This document will cover the basics of how to create pages using layouts and snippets.
This how-to will teach you how to do the following:
- Create style layouts
- Create snippets
This section describes what a layout consists of and what its value is.
2.1 Page Components
When you look at a page, you can see that a page consists of two important components:
- Layout — the structure of the page (just like PowerPoint has one or more layout presets)
- Content — what is displayed within the structure of the page
While modeling the pages, you select a layout when a page is created.
2.2 The Value of Layouts
Layouts are used to structure the user interface. They allow us to define a default page structure, which can be reused as a template for pages. With this structure, you can design the way the application is presented to the end-user. The best practice is to predefine the UI structure before you start modeling the app. There was a blank layout, although this is a basic setup for layouts and there are some predefined layout structures available.
These are some available predefined layout structures: * DesktopLayout * For presenting a header with a logo and menu bar * Content placeholder used * A footer with text used * PopupLayout * Contains only a content placeholder
Most users start by creating an application interface for the desktop user, but it’s easy to unlock the app for mobile and tablet users. For each device, you can create a set of layouts that fit the specific layout needs for the device. When device-specific layouts have been created, they can be used as templates for creating device-specific pages:
In addition to layouts, the application should have a certain look and feel, such as a color scheme matching the customer brand. This is accomplished with CSS/Bootstrap and with a set of predefined classes that are connected to the Mendix page elements through the CSS file. This part of the application design allows for a lot of flexibility, though it is an advanced process and requires specific CSS and HTML knowledge. For the current scope of this how-to, you will use the default styling.
3.1 Creating a New Layout
As already mentioned, a set of predefined layouts is available that fits basic needs encountered while developing a basic app. However, when you want a more sophisticated app, a more advanced setup of layouts may be needed. The following sections will explain the basics of creating a new layout.
3.2 Layout Widgets
In this section, the main elements used for the creation of a new layout are discussed. Thereafter, basic design approaches will be discussed.
3.2.1 Layout Container
A layout container is used to divide the layout into regions such as the header, sidebar, and footer. A layout container must be the only top-level widget. In addition, a layout container can only be placed directly in another layout container.
With regions, you divide the layout container into sections in order to position the layout elements in specific fixed positions. Each region contains either a placeholder or a specific widget.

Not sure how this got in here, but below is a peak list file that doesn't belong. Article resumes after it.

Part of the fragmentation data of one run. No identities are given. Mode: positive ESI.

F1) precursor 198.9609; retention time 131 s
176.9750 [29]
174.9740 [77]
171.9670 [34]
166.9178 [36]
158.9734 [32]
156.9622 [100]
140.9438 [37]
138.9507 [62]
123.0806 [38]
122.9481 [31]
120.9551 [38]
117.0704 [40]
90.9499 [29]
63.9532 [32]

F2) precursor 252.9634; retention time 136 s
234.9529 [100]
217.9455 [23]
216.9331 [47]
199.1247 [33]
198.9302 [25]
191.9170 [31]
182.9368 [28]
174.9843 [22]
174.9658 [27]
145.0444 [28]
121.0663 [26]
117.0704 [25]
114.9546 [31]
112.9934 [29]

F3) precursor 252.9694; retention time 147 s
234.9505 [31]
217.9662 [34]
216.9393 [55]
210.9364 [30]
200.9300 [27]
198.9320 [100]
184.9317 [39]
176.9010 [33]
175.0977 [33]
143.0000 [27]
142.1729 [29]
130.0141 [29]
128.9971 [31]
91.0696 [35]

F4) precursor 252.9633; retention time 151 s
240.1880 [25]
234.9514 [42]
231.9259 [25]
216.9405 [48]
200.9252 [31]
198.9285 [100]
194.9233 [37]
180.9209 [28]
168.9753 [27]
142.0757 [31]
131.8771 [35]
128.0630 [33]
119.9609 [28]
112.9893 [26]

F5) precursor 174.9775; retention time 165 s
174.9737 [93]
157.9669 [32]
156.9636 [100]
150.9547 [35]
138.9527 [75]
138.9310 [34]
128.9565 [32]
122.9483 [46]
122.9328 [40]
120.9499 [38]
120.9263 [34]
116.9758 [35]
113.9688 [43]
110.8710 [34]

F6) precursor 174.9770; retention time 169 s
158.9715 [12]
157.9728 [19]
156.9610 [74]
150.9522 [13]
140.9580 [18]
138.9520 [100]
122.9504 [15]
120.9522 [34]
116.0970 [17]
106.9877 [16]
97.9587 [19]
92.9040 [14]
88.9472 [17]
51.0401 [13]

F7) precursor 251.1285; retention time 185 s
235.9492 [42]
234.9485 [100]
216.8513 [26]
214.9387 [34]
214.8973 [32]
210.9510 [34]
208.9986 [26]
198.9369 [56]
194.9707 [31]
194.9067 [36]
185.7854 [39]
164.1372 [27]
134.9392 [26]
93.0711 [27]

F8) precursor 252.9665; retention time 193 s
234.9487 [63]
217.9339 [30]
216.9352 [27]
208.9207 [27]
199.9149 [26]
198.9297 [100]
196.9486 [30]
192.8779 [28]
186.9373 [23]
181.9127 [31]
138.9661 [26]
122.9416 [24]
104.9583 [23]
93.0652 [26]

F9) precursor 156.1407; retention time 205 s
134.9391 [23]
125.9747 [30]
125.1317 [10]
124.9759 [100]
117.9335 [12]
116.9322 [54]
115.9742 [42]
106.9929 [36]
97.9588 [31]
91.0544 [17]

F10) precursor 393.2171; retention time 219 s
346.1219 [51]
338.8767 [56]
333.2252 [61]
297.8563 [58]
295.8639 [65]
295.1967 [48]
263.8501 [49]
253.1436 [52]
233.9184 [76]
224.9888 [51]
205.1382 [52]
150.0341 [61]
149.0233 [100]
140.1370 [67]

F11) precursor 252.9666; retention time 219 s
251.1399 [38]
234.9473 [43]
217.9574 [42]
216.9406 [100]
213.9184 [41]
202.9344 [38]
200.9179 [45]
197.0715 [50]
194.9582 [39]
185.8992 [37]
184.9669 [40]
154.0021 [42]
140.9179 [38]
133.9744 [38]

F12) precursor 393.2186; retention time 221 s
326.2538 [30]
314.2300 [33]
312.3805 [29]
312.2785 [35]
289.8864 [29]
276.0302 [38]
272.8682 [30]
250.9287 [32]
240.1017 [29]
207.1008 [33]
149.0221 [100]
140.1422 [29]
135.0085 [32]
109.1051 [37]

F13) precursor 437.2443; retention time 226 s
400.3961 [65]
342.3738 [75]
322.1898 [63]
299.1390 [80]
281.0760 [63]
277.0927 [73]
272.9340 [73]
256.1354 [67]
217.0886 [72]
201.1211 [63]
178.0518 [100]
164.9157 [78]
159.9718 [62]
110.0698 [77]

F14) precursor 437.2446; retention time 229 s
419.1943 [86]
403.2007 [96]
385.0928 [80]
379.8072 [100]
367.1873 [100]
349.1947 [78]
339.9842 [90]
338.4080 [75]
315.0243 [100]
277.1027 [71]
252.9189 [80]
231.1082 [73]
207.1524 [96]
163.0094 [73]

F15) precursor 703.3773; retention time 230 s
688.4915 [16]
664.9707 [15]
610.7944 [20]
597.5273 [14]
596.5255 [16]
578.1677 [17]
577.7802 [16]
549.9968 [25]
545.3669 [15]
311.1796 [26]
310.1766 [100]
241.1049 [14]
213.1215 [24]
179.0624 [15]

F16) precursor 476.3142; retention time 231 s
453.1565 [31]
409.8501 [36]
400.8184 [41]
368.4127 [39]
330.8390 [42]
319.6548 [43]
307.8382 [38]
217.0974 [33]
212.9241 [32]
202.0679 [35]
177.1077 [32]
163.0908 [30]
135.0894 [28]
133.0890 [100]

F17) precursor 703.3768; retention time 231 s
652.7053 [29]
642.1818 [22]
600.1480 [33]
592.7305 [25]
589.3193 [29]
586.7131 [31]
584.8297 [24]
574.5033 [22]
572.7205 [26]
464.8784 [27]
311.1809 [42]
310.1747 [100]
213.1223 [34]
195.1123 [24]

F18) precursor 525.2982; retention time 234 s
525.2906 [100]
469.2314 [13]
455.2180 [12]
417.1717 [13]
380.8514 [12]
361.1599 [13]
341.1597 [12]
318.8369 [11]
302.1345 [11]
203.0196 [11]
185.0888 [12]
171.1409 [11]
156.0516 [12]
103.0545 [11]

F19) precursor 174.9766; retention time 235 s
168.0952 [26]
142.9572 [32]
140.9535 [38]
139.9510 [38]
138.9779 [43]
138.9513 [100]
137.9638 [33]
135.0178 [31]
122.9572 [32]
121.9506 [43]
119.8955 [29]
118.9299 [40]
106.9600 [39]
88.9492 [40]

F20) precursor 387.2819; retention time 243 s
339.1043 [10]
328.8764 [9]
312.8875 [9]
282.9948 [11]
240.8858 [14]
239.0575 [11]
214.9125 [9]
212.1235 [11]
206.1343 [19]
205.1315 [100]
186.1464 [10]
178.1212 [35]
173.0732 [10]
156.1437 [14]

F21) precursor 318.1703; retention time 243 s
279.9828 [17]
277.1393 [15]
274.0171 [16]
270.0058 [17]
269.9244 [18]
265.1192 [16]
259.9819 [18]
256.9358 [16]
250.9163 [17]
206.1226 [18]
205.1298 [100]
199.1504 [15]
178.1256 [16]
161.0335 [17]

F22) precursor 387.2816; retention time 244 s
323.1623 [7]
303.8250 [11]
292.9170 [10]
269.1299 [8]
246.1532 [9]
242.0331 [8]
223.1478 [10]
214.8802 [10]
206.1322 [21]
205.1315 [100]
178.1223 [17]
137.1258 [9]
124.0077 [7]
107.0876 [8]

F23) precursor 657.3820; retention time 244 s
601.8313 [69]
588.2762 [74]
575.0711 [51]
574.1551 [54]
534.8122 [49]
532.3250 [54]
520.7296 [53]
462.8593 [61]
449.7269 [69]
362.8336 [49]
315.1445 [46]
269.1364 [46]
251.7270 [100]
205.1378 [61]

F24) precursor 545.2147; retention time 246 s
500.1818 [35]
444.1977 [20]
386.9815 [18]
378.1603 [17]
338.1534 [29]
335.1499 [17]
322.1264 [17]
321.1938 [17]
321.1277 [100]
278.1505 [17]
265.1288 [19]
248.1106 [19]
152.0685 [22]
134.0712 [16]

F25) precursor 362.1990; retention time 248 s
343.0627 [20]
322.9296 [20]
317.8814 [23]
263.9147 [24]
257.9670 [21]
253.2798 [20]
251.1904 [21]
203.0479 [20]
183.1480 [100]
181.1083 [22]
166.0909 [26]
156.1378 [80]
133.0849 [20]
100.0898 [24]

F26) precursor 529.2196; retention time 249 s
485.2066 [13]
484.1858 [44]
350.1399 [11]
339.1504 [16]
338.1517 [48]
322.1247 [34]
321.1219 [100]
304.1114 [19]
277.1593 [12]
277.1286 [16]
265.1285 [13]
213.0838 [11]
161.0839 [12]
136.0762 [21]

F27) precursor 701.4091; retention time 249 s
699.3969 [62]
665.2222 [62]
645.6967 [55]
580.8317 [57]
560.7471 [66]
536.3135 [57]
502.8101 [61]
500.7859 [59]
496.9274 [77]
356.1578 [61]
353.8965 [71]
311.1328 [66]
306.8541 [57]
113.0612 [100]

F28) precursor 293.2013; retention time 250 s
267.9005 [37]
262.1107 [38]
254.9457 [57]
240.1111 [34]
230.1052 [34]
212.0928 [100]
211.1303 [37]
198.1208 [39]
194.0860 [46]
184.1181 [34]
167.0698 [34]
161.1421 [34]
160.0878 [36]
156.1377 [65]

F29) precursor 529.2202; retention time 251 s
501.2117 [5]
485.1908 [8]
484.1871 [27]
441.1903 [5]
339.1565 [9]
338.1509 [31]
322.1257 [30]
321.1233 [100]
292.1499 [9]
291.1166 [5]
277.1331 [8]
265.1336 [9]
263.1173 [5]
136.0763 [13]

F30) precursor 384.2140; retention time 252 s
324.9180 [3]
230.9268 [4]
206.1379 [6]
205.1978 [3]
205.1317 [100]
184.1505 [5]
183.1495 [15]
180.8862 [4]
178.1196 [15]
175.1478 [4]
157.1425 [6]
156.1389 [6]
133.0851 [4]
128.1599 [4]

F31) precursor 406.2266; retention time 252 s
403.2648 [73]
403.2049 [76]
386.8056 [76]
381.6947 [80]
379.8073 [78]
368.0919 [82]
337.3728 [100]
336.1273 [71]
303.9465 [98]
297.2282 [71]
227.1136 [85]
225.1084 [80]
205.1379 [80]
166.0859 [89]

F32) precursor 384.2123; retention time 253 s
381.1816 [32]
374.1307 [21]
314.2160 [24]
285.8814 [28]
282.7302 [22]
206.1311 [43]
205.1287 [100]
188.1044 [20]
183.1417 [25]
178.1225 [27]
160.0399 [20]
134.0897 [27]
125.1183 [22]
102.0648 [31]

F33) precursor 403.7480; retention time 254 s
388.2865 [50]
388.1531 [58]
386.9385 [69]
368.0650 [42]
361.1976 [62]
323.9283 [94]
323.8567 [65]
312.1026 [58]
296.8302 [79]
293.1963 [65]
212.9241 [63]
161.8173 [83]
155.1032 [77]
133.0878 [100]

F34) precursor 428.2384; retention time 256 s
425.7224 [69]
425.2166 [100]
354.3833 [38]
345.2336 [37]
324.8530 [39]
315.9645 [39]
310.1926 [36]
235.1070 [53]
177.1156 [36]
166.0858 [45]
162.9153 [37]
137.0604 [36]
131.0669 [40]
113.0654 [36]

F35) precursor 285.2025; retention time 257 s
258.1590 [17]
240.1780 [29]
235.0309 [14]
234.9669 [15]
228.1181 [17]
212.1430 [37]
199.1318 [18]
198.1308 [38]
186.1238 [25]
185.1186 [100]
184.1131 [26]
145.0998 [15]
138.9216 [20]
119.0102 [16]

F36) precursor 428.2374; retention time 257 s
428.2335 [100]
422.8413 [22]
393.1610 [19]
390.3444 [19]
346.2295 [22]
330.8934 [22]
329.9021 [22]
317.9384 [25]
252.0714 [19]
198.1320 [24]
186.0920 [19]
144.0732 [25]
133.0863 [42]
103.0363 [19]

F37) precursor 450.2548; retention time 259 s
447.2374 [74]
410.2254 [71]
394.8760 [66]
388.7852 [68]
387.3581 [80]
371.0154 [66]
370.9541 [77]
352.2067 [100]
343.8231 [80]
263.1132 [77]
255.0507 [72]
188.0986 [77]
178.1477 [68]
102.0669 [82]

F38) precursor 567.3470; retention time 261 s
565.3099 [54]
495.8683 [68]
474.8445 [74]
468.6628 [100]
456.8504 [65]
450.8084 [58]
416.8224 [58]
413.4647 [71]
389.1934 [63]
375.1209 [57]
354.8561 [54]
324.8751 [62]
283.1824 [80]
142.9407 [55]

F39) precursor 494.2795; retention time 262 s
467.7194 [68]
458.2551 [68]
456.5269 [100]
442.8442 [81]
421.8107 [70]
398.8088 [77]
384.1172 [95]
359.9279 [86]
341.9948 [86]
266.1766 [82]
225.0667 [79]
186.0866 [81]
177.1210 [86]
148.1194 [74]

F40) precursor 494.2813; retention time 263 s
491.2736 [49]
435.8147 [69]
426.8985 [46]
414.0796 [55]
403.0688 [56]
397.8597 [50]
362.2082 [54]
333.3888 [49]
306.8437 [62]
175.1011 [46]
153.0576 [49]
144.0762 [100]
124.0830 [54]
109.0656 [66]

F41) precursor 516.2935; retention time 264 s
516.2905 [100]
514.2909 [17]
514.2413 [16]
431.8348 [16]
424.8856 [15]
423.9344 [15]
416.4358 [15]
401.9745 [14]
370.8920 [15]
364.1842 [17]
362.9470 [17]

A placeholder can be used in a layout to define an area that can be filled in in a page based on that layout or in another layout defining that layout as the master layout.
When the area is filled in a page, this will be the content area of that page, showing the dynamic data as specified in that page. When a layout inherits from another layout, the area can filled with a new layout container in order to define this specialized layout. It can also be kept empty, and then it will be filled in a page.
A layout can also be based on another layout, which is called the “master layout” in this context. If a layout is based on a master layout, the layout can fill the areas defined by the master layout and define new area using placeholders. Pages that use a layout based on a master layout will only see the areas defined by the layout, not those of the master layout.
4 Desktop, Tablet, or Mobile?
All pages can be opened on all device types, because the generated HTML for the pages is HTML5. However, each device has its own specific UI design needs. Therefore, it is logical for you to define a set of layouts per device type that serves the needs of that specific device type.
By default, the desktop and phone layouts are available out-of-the-box, and the design of the layouts can be customized to your needs. You can change and extend the default layouts as wel as create new layouts as needed.
Be careful with how you design these layouts. For example, in the mobile apps, you do not want to have too many regions, or the design will look crowded and confusing to the end-user. On the other hand, a desktop application might require different regions that allow for more content to be shown and details to be displayed.
4.1 Layout Examples
These are some layout examples:
Basic layout for responsive/desktop pages:
Basic layout for mobile pages:
Master layout with added menu:
By adjusting the canvas width, you can emulate the end-user’s view of the page in Studio Pro. For example, the desktop layout has a canvas width of 800, and the default phone layouts have a width of 500. The property canvas width only applies to the view in Studio Pro, and the actual width of the page depends on the opened browser or the optional pop-up window size.